As a result of long-standing habits of mobility throughout West Africa, but also, and especially since 2006, due to EU policies aiming to stop African migration to Europe, the number of West African migrants who live on a more or less temporary basis in Mauritania is currently estimated at 65,000, which is 2.5 percent of the total population of 2.7 million inhabitants.1 A government survey carried out in 2007 shows that 60 percent of all foreign nationals in Mauritania have lived there since 2000, without, however, differentiating between their various migratory projects (République Islamique de Mauritanie [hereafter, RIM] 2007: 14). Most of these foreign residents are from neighboring countries, such as Senegal (60 percent) and Mali (30 percent). The remaining 10 percent are from other sub-Saharan countries, Asia, and the Maghreb (Marfaing 2009a). The majority live in cities: Nouakchott, the capital; Nouadhibou, an important harbor and industrial center; and Rosso, on the border between Senegal and Mauritania on the Senegal River. According to government statistics, the foreign residents account for 4.5 percent of the total population of these cities, and mostly live in districts primarily inhabited by black Mauritanians or nationals of neighboring countries, where they settle following community boundaries (RIM 2007: 11–12). Whole sections of these cities have become “intermediary spaces” both for migrants who ultimately aim to reach Europe and for those who are mainly looking for employment in Mauritania.2 Moreover, for both categories, these areas of transit often turn into places of more permanent residence.

See All Chapters
Medium 9781574413540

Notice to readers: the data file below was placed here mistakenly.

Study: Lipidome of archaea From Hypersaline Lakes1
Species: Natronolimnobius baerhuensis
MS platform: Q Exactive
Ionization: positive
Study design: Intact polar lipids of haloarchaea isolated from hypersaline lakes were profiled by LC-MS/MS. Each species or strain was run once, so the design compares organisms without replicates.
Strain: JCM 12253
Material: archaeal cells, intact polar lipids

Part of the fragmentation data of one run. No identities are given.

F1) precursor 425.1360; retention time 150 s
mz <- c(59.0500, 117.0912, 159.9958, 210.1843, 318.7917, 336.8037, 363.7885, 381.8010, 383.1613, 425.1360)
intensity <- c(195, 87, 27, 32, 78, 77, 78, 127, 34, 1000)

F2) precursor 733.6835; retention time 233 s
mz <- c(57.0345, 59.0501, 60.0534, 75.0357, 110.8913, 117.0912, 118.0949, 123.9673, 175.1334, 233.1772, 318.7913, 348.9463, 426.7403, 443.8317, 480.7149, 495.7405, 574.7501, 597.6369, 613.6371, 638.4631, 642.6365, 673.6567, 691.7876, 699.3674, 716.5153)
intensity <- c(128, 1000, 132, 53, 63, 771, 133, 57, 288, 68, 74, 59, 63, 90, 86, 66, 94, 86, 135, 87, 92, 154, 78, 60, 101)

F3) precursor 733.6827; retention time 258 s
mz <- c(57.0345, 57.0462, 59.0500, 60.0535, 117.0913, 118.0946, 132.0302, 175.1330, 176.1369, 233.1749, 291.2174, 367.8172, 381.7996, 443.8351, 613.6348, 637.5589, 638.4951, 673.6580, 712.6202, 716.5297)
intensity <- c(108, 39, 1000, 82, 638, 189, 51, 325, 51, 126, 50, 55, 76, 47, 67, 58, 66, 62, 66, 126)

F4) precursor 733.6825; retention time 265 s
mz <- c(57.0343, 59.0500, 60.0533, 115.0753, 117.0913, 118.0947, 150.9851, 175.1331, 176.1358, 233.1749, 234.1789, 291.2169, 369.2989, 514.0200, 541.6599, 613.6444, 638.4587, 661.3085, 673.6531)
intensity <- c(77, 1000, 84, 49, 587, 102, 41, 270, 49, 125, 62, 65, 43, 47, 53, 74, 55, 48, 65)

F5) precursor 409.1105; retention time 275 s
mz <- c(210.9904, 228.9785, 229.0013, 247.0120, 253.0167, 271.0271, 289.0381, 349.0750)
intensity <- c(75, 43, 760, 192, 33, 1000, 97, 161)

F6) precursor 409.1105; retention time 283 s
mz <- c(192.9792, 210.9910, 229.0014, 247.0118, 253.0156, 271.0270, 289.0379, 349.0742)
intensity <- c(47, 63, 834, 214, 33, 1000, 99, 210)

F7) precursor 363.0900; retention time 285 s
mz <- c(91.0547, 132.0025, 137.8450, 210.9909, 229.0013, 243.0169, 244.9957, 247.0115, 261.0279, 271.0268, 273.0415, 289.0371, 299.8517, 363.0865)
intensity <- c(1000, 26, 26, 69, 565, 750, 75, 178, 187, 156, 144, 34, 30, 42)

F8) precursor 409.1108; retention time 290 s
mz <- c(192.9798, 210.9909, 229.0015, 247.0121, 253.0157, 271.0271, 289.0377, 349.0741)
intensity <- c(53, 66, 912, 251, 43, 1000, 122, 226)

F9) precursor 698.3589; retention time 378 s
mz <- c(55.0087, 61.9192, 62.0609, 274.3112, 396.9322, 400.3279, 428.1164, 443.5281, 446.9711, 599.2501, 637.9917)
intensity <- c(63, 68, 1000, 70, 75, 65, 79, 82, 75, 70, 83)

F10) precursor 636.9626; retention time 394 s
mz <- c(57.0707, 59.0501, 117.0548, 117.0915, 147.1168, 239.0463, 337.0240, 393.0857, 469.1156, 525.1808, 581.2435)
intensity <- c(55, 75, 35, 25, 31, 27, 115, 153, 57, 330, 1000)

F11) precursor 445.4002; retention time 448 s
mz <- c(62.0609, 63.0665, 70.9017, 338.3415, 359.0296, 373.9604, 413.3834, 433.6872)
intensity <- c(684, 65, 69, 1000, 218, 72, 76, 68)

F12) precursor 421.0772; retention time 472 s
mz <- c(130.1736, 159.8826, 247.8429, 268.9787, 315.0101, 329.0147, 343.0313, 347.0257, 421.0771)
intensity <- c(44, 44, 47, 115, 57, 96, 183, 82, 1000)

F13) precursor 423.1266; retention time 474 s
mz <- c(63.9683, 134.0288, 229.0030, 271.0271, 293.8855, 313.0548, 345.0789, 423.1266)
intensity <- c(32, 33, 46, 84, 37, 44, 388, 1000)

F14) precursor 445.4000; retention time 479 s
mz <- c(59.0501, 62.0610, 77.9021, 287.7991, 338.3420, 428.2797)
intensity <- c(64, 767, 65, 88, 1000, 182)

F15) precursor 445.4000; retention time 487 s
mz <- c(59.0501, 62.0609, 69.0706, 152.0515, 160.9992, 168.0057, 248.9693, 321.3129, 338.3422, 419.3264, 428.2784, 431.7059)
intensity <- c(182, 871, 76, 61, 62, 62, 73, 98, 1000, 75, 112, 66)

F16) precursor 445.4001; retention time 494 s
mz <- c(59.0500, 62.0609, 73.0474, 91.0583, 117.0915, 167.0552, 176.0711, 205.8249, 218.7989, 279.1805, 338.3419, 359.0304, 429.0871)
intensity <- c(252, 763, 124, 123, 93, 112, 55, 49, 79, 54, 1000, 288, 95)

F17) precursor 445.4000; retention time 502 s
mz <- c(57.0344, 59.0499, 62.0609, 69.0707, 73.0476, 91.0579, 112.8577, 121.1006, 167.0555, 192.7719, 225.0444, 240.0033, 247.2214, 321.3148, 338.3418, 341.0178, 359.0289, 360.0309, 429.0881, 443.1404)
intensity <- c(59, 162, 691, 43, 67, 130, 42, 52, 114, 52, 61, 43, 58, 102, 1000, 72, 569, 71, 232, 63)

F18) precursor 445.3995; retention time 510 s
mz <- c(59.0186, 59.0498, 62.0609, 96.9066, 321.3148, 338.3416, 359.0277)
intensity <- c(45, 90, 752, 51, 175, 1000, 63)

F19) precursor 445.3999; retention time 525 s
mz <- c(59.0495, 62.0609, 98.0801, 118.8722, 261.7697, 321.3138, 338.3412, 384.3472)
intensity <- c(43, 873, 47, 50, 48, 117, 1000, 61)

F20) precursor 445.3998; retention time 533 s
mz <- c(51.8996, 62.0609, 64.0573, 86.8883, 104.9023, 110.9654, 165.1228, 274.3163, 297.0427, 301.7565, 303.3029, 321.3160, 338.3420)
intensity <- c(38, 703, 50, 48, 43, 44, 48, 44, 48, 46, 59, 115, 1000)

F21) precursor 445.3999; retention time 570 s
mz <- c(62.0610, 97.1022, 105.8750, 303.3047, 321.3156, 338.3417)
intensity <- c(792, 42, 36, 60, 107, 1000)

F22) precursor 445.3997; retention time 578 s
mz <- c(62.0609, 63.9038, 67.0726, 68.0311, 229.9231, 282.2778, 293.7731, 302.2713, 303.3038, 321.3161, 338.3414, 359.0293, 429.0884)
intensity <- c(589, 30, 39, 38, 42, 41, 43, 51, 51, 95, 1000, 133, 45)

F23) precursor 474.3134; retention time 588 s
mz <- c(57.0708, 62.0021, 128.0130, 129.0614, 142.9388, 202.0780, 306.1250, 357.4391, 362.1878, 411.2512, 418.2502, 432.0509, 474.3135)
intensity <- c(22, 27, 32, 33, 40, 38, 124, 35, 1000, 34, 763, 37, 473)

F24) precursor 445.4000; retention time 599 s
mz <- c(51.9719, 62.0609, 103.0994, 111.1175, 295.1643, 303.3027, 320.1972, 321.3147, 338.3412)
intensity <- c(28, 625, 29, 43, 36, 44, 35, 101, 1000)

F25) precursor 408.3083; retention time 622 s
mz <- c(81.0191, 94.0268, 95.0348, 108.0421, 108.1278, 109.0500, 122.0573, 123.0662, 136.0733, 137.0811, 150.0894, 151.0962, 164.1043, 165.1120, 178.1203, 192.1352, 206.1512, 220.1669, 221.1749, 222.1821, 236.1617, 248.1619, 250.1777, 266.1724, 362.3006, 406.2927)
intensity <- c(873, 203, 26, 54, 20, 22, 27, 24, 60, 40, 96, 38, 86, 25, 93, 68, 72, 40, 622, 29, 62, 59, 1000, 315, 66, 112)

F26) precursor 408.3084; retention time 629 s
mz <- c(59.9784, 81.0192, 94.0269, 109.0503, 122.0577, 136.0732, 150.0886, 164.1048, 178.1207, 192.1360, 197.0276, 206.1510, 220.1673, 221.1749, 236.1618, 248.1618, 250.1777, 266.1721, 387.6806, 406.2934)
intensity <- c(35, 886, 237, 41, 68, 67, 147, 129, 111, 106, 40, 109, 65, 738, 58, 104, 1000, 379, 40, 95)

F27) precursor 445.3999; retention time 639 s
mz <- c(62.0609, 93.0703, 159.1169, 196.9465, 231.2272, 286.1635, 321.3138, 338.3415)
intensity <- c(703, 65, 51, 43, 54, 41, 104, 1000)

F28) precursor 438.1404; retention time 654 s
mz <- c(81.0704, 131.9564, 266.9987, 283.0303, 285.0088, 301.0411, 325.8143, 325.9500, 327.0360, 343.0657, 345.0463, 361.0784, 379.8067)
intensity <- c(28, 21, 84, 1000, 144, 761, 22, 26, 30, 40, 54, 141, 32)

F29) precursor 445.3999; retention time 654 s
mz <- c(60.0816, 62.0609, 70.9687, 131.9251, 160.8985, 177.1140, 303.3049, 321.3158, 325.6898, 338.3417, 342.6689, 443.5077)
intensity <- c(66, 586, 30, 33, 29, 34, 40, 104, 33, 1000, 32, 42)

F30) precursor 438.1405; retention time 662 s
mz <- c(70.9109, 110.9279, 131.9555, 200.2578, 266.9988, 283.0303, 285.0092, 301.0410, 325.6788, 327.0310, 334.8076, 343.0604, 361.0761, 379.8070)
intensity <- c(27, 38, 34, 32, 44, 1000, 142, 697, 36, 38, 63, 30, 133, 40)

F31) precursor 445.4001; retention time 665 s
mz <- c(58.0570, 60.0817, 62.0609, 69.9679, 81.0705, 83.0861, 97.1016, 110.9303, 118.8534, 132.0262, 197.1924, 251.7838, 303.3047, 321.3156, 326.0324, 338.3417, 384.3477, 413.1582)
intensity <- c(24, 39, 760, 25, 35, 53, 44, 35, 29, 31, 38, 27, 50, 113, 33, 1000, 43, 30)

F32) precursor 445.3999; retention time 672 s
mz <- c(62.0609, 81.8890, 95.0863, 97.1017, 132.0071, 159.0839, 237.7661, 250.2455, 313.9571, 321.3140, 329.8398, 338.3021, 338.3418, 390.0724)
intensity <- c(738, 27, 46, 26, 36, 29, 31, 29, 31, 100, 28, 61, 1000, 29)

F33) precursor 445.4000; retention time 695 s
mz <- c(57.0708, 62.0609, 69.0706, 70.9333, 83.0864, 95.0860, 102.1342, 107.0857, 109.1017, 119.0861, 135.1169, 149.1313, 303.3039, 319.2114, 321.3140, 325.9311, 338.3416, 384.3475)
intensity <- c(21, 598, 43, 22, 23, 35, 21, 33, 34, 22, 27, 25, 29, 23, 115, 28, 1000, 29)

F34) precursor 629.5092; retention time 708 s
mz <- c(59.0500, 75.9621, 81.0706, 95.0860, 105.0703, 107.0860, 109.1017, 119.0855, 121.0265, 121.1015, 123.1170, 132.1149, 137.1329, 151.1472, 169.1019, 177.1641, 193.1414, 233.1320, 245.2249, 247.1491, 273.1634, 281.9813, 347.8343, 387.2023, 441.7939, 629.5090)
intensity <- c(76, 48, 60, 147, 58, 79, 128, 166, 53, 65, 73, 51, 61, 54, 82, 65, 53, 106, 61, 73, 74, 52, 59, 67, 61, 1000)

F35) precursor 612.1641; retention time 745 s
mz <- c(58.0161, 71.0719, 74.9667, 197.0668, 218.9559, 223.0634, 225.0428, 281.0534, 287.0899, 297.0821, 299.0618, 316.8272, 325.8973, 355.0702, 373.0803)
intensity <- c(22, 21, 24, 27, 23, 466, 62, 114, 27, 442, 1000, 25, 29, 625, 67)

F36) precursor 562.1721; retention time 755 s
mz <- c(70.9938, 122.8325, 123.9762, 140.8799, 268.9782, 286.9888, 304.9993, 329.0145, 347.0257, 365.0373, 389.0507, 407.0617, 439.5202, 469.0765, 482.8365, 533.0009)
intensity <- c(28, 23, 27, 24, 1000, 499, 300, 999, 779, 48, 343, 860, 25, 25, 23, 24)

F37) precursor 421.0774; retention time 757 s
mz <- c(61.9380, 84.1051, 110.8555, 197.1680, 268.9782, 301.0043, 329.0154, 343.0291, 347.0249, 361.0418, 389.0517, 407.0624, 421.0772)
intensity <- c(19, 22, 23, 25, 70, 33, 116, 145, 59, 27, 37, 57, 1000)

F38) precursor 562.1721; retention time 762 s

4. Another Ranger Killed

Chuck Parsons University of North Texas Press ePub


Another Ranger Killed


—Alonzo Van Oden, June 1892

For the Rangers of Company D, or any other company of the Frontier Battalion, boredom sat in on occasion; at times matters of seemingly little consequence had to be dealt with. One such incident had originated with Fusselman, and now that he was dead the matter fell into Hughes’s hands: what to do with a “locoed” mule? Back in late February, Sergeant Fusselman had informed Quartermaster Sieker that one of the mules, property of the State of Texas, was “locoed” and “unserviceable & likely to remain so” and inquired as to what was best to do with it. Sieker responded with instructions that if the mule had any real value to have it sold; if the mule could not be sold then it should be shot.1 Apparently Fusselman had not attended to the matter in a timely manner, as on April 11, 1890, Sieker wrote again to Fusselman advising that if the mule was “impossible to cure” it should be sold or shot. Expenses were always a prime concern to the quartermaster, and the sick mule was costing the state fifty cents per day just to keep it in a stable. He was told to get a certified statement from a disinterested witness once it was sold or shot.2

See All Chapters
Medium 9781574416411

Chapter 5: La Familia

Richard J. Gonzales (author) UNT Press PDF

Chapter 5

La Familia

The blue-eyed Latina yearned to find the Mexican heritage that her parents had hidden from her. She told me after a speech to her professional library association that her parents decided that a total dip in the melting pot was the American baptism needed for success in this country.

They didn't want any of that second-class, hyphenated American status— they sought the full loaf of white-bread respectability, not half.

Yessirree, they wanted her to become a Yankee Doodle Dandy, too, but their wishes didn't stick. Now, as an adult with children, she longed to form soft vowels and roll r's.

She had a wistful desire to walk in the forbidden Latin Quarter; she wanted to live the Mexican American life and savor its history and culture.

She sought to reattach the hyphen and cross over as an Americana to become a Mexicana. She wanted to mambo to the cultural rhythms that were denied her but that she felt intuitively. With the growing Chicano presence in the country and state, she'll find plenty of opportunity to fulfill this cultural attraction.

See All Chapters

See All Slices